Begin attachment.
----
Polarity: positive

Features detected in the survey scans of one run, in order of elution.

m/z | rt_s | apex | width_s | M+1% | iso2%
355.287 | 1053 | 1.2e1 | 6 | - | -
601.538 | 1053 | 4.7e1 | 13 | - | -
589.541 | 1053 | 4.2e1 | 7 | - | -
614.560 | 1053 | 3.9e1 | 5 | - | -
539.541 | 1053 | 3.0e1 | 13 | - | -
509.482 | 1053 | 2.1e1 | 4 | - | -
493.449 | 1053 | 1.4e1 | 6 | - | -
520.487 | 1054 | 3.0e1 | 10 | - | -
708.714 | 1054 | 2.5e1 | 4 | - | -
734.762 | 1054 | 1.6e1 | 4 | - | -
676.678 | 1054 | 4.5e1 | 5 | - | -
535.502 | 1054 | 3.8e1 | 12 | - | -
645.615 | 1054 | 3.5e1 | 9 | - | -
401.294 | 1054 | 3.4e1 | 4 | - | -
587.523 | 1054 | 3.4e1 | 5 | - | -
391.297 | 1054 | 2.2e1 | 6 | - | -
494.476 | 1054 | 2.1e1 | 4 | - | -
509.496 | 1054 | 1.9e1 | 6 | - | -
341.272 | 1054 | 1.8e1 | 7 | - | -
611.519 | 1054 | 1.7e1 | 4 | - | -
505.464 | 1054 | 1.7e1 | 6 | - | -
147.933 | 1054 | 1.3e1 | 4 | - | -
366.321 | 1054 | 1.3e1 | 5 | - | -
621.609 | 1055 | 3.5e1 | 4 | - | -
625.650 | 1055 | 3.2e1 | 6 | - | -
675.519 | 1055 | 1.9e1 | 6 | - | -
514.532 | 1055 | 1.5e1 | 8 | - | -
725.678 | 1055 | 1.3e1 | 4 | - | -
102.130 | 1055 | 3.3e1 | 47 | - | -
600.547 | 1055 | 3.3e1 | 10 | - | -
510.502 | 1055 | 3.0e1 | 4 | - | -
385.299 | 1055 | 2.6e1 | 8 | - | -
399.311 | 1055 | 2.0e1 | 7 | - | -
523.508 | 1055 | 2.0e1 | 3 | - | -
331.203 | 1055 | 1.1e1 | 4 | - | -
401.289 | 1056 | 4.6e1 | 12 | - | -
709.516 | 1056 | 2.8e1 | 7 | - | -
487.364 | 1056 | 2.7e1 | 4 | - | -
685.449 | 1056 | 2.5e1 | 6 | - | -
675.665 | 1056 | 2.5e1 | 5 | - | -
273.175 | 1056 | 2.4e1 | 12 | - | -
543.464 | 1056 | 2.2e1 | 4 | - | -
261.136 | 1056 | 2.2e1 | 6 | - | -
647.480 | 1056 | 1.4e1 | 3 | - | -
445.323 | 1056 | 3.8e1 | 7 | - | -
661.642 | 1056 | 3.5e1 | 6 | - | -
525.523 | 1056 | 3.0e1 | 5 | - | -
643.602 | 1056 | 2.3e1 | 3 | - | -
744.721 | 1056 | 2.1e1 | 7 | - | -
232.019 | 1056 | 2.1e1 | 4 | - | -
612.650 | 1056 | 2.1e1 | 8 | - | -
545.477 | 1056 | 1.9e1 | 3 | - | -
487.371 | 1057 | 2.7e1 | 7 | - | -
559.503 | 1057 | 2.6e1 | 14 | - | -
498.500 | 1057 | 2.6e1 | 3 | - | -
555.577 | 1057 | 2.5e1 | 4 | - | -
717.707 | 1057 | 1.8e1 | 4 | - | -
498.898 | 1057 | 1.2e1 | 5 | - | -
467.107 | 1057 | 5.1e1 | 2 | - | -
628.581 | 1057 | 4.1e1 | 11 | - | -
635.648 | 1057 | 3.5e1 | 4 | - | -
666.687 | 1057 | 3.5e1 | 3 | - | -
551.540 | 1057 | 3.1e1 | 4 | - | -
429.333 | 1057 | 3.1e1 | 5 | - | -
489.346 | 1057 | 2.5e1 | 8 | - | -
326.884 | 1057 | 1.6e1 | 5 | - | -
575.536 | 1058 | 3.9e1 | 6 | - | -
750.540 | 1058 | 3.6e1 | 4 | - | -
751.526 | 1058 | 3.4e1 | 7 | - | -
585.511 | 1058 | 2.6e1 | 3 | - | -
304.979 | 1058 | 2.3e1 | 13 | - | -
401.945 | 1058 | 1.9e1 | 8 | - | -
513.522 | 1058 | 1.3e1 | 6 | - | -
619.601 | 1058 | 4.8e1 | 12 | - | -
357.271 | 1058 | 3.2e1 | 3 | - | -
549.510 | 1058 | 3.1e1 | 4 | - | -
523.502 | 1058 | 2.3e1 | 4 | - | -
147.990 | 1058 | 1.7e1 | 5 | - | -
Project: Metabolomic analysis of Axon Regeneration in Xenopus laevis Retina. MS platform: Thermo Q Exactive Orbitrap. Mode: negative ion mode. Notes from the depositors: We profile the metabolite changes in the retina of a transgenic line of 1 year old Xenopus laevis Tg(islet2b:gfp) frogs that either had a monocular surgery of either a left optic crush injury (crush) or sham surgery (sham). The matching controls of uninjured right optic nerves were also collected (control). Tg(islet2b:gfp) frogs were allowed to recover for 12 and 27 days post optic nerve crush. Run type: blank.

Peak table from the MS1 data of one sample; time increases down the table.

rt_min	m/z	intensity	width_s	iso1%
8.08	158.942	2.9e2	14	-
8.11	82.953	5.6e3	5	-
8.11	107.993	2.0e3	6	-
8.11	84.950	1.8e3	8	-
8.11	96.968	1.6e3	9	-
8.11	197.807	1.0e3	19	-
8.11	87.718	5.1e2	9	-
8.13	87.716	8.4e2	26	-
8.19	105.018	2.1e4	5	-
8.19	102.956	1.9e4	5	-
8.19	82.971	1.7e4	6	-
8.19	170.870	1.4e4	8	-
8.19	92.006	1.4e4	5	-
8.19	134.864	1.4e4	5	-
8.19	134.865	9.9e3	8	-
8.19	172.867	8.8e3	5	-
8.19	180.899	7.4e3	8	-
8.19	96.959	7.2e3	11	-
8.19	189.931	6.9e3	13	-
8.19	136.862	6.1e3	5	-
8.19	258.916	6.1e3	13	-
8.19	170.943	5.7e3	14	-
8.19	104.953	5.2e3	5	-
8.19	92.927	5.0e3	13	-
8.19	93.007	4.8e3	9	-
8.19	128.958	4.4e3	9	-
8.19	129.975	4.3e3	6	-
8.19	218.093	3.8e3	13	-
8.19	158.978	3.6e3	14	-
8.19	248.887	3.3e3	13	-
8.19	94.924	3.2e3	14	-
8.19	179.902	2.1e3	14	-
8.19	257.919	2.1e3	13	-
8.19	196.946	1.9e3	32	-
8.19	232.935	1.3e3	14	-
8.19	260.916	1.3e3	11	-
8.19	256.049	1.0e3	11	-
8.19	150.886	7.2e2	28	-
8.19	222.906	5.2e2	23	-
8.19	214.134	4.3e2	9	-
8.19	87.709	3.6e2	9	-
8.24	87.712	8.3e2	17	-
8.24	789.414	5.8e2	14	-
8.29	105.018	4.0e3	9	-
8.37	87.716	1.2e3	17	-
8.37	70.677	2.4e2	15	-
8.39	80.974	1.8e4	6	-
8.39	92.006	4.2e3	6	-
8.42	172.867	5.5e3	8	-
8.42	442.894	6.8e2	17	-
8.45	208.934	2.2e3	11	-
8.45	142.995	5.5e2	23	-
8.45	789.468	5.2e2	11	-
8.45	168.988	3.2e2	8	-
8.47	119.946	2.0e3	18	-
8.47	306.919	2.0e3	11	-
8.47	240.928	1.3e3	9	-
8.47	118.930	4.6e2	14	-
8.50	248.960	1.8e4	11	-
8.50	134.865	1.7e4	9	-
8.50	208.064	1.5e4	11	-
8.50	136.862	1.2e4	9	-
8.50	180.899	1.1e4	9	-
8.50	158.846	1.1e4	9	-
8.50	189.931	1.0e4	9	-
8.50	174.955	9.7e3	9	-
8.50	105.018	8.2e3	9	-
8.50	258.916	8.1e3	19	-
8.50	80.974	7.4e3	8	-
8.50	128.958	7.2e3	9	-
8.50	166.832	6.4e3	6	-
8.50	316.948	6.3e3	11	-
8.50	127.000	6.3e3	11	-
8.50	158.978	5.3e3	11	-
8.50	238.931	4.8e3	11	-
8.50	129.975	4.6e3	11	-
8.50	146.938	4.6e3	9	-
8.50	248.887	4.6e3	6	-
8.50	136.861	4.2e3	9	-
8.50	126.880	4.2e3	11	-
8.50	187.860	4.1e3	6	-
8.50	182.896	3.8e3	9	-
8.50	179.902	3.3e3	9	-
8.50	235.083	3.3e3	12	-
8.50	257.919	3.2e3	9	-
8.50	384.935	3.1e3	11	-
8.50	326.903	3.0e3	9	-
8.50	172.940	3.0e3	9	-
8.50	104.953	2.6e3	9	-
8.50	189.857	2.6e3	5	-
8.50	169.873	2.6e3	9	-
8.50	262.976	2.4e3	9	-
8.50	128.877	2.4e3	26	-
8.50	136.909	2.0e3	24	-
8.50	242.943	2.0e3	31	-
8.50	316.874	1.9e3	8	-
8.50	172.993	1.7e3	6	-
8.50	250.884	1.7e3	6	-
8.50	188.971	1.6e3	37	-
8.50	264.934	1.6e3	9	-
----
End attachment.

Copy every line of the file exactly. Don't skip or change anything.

Polarity: positive

Features detected in the survey scans of one run, in order of elution.

m/z | rt_s | apex | width_s | M+1% | iso2%
355.287 | 1053 | 1.2e1 | 6 | - | -
601.538 | 1053 | 4.7e1 | 13 | - | -
589.541 | 1053 | 4.2e1 | 7 | - | -
614.560 | 1053 | 3.9e1 | 5 | - | -
539.541 | 1053 | 3.0e1 | 13 | - | -
509.482 | 1053 | 2.1e1 | 4 | - | -
493.449 | 1053 | 1.4e1 | 6 | - | -
520.487 | 1054 | 3.0e1 | 10 | - | -
708.714 | 1054 | 2.5e1 | 4 | - | -
734.762 | 1054 | 1.6e1 | 4 | - | -
676.678 | 1054 | 4.5e1 | 5 | - | -
535.502 | 1054 | 3.8e1 | 12 | - | -
645.615 | 1054 | 3.5e1 | 9 | - | -
401.294 | 1054 | 3.4e1 | 4 | - | -
587.523 | 1054 | 3.4e1 | 5 | - | -
391.297 | 1054 | 2.2e1 | 6 | - | -
494.476 | 1054 | 2.1e1 | 4 | - | -
509.496 | 1054 | 1.9e1 | 6 | - | -
341.272 | 1054 | 1.8e1 | 7 | - | -
611.519 | 1054 | 1.7e1 | 4 | - | -
505.464 | 1054 | 1.7e1 | 6 | - | -
147.933 | 1054 | 1.3e1 | 4 | - | -
366.321 | 1054 | 1.3e1 | 5 | - | -
621.609 | 1055 | 3.5e1 | 4 | - | -
625.650 | 1055 | 3.2e1 | 6 | - | -
675.519 | 1055 | 1.9e1 | 6 | - | -
514.532 | 1055 | 1.5e1 | 8 | - | -
725.678 | 1055 | 1.3e1 | 4 | - | -
102.130 | 1055 | 3.3e1 | 47 | - | -
600.547 | 1055 | 3.3e1 | 10 | - | -
510.502 | 1055 | 3.0e1 | 4 | - | -
385.299 | 1055 | 2.6e1 | 8 | - | -
399.311 | 1055 | 2.0e1 | 7 | - | -
523.508 | 1055 | 2.0e1 | 3 | - | -
331.203 | 1055 | 1.1e1 | 4 | - | -
401.289 | 1056 | 4.6e1 | 12 | - | -
709.516 | 1056 | 2.8e1 | 7 | - | -
487.364 | 1056 | 2.7e1 | 4 | - | -
685.449 | 1056 | 2.5e1 | 6 | - | -
675.665 | 1056 | 2.5e1 | 5 | - | -
273.175 | 1056 | 2.4e1 | 12 | - | -
543.464 | 1056 | 2.2e1 | 4 | - | -
261.136 | 1056 | 2.2e1 | 6 | - | -
647.480 | 1056 | 1.4e1 | 3 | - | -
445.323 | 1056 | 3.8e1 | 7 | - | -
661.642 | 1056 | 3.5e1 | 6 | - | -
525.523 | 1056 | 3.0e1 | 5 | - | -
643.602 | 1056 | 2.3e1 | 3 | - | -
744.721 | 1056 | 2.1e1 | 7 | - | -
232.019 | 1056 | 2.1e1 | 4 | - | -
612.650 | 1056 | 2.1e1 | 8 | - | -
545.477 | 1056 | 1.9e1 | 3 | - | -
487.371 | 1057 | 2.7e1 | 7 | - | -
559.503 | 1057 | 2.6e1 | 14 | - | -
498.500 | 1057 | 2.6e1 | 3 | - | -
555.577 | 1057 | 2.5e1 | 4 | - | -
717.707 | 1057 | 1.8e1 | 4 | - | -
498.898 | 1057 | 1.2e1 | 5 | - | -
467.107 | 1057 | 5.1e1 | 2 | - | -
628.581 | 1057 | 4.1e1 | 11 | - | -
635.648 | 1057 | 3.5e1 | 4 | - | -
666.687 | 1057 | 3.5e1 | 3 | - | -
551.540 | 1057 | 3.1e1 | 4 | - | -
429.333 | 1057 | 3.1e1 | 5 | - | -
489.346 | 1057 | 2.5e1 | 8 | - | -
326.884 | 1057 | 1.6e1 | 5 | - | -
575.536 | 1058 | 3.9e1 | 6 | - | -
750.540 | 1058 | 3.6e1 | 4 | - | -
751.526 | 1058 | 3.4e1 | 7 | - | -
585.511 | 1058 | 2.6e1 | 3 | - | -
304.979 | 1058 | 2.3e1 | 13 | - | -
401.945 | 1058 | 1.9e1 | 8 | - | -
513.522 | 1058 | 1.3e1 | 6 | - | -
619.601 | 1058 | 4.8e1 | 12 | - | -
357.271 | 1058 | 3.2e1 | 3 | - | -
549.510 | 1058 | 3.1e1 | 4 | - | -
523.502 | 1058 | 2.3e1 | 4 | - | -
147.990 | 1058 | 1.7e1 | 5 | - | -
Project: Metabolomic analysis of Axon Regeneration in Xenopus laevis Retina. MS platform: Thermo Q Exactive Orbitrap. Mode: negative ion mode. Notes from the depositors: We profile the metabolite changes in the retina of a transgenic line of 1 year old Xenopus laevis Tg(islet2b:gfp) frogs that either had a monocular surgery of either a left optic crush injury (crush) or sham surgery (sham). The matching controls of uninjured right optic nerves were also collected (control). Tg(islet2b:gfp) frogs were allowed to recover for 12 and 27 days post optic nerve crush. Run type: blank.

Peak table from the MS1 data of one sample; time increases down the table.

rt_min	m/z	intensity	width_s	iso1%
8.08	158.942	2.9e2	14	-
8.11	82.953	5.6e3	5	-
8.11	107.993	2.0e3	6	-
8.11	84.950	1.8e3	8	-
8.11	96.968	1.6e3	9	-
8.11	197.807	1.0e3	19	-
8.11	87.718	5.1e2	9	-
8.13	87.716	8.4e2	26	-
8.19	105.018	2.1e4	5	-
8.19	102.956	1.9e4	5	-
8.19	82.971	1.7e4	6	-
8.19	170.870	1.4e4	8	-
8.19	92.006	1.4e4	5	-
8.19	134.864	1.4e4	5	-
8.19	134.865	9.9e3	8	-
8.19	172.867	8.8e3	5	-
8.19	180.899	7.4e3	8	-
8.19	96.959	7.2e3	11	-
8.19	189.931	6.9e3	13	-
8.19	136.862	6.1e3	5	-
8.19	258.916	6.1e3	13	-
8.19	170.943	5.7e3	14	-
8.19	104.953	5.2e3	5	-
8.19	92.927	5.0e3	13	-
8.19	93.007	4.8e3	9	-
8.19	128.958	4.4e3	9	-
8.19	129.975	4.3e3	6	-
8.19	218.093	3.8e3	13	-
8.19	158.978	3.6e3	14	-
8.19	248.887	3.3e3	13	-
8.19	94.924	3.2e3	14	-
8.19	179.902	2.1e3	14	-
8.19	257.919	2.1e3	13	-
8.19	196.946	1.9e3	32	-
8.19	232.935	1.3e3	14	-
8.19	260.916	1.3e3	11	-
8.19	256.049	1.0e3	11	-
8.19	150.886	7.2e2	28	-
8.19	222.906	5.2e2	23	-
8.19	214.134	4.3e2	9	-
8.19	87.709	3.6e2	9	-
8.24	87.712	8.3e2	17	-
8.24	789.414	5.8e2	14	-
8.29	105.018	4.0e3	9	-
8.37	87.716	1.2e3	17	-
8.37	70.677	2.4e2	15	-
8.39	80.974	1.8e4	6	-
8.39	92.006	4.2e3	6	-
8.42	172.867	5.5e3	8	-
8.42	442.894	6.8e2	17	-
8.45	208.934	2.2e3	11	-
8.45	142.995	5.5e2	23	-
8.45	789.468	5.2e2	11	-
8.45	168.988	3.2e2	8	-
8.47	119.946	2.0e3	18	-
8.47	306.919	2.0e3	11	-
8.47	240.928	1.3e3	9	-
8.47	118.930	4.6e2	14	-
8.50	248.960	1.8e4	11	-
8.50	134.865	1.7e4	9	-
8.50	208.064	1.5e4	11	-
8.50	136.862	1.2e4	9	-
8.50	180.899	1.1e4	9	-
8.50	158.846	1.1e4	9	-
8.50	189.931	1.0e4	9	-
8.50	174.955	9.7e3	9	-
8.50	105.018	8.2e3	9	-
8.50	258.916	8.1e3	19	-
8.50	80.974	7.4e3	8	-
8.50	128.958	7.2e3	9	-
8.50	166.832	6.4e3	6	-
8.50	316.948	6.3e3	11	-
8.50	127.000	6.3e3	11	-
8.50	158.978	5.3e3	11	-
8.50	238.931	4.8e3	11	-
8.50	129.975	4.6e3	11	-
8.50	146.938	4.6e3	9	-
8.50	248.887	4.6e3	6	-
8.50	136.861	4.2e3	9	-
8.50	126.880	4.2e3	11	-
8.50	187.860	4.1e3	6	-
8.50	182.896	3.8e3	9	-
8.50	179.902	3.3e3	9	-
8.50	235.083	3.3e3	12	-
8.50	257.919	3.2e3	9	-
8.50	384.935	3.1e3	11	-
8.50	326.903	3.0e3	9	-
8.50	172.940	3.0e3	9	-
8.50	104.953	2.6e3	9	-
8.50	189.857	2.6e3	5	-
8.50	169.873	2.6e3	9	-
8.50	262.976	2.4e3	9	-
8.50	128.877	2.4e3	26	-
8.50	136.909	2.0e3	24	-
8.50	242.943	2.0e3	31	-
8.50	316.874	1.9e3	8	-
8.50	172.993	1.7e3	6	-
8.50	250.884	1.7e3	6	-
8.50	188.971	1.6e3	37	-
8.50	264.934	1.6e3	9	-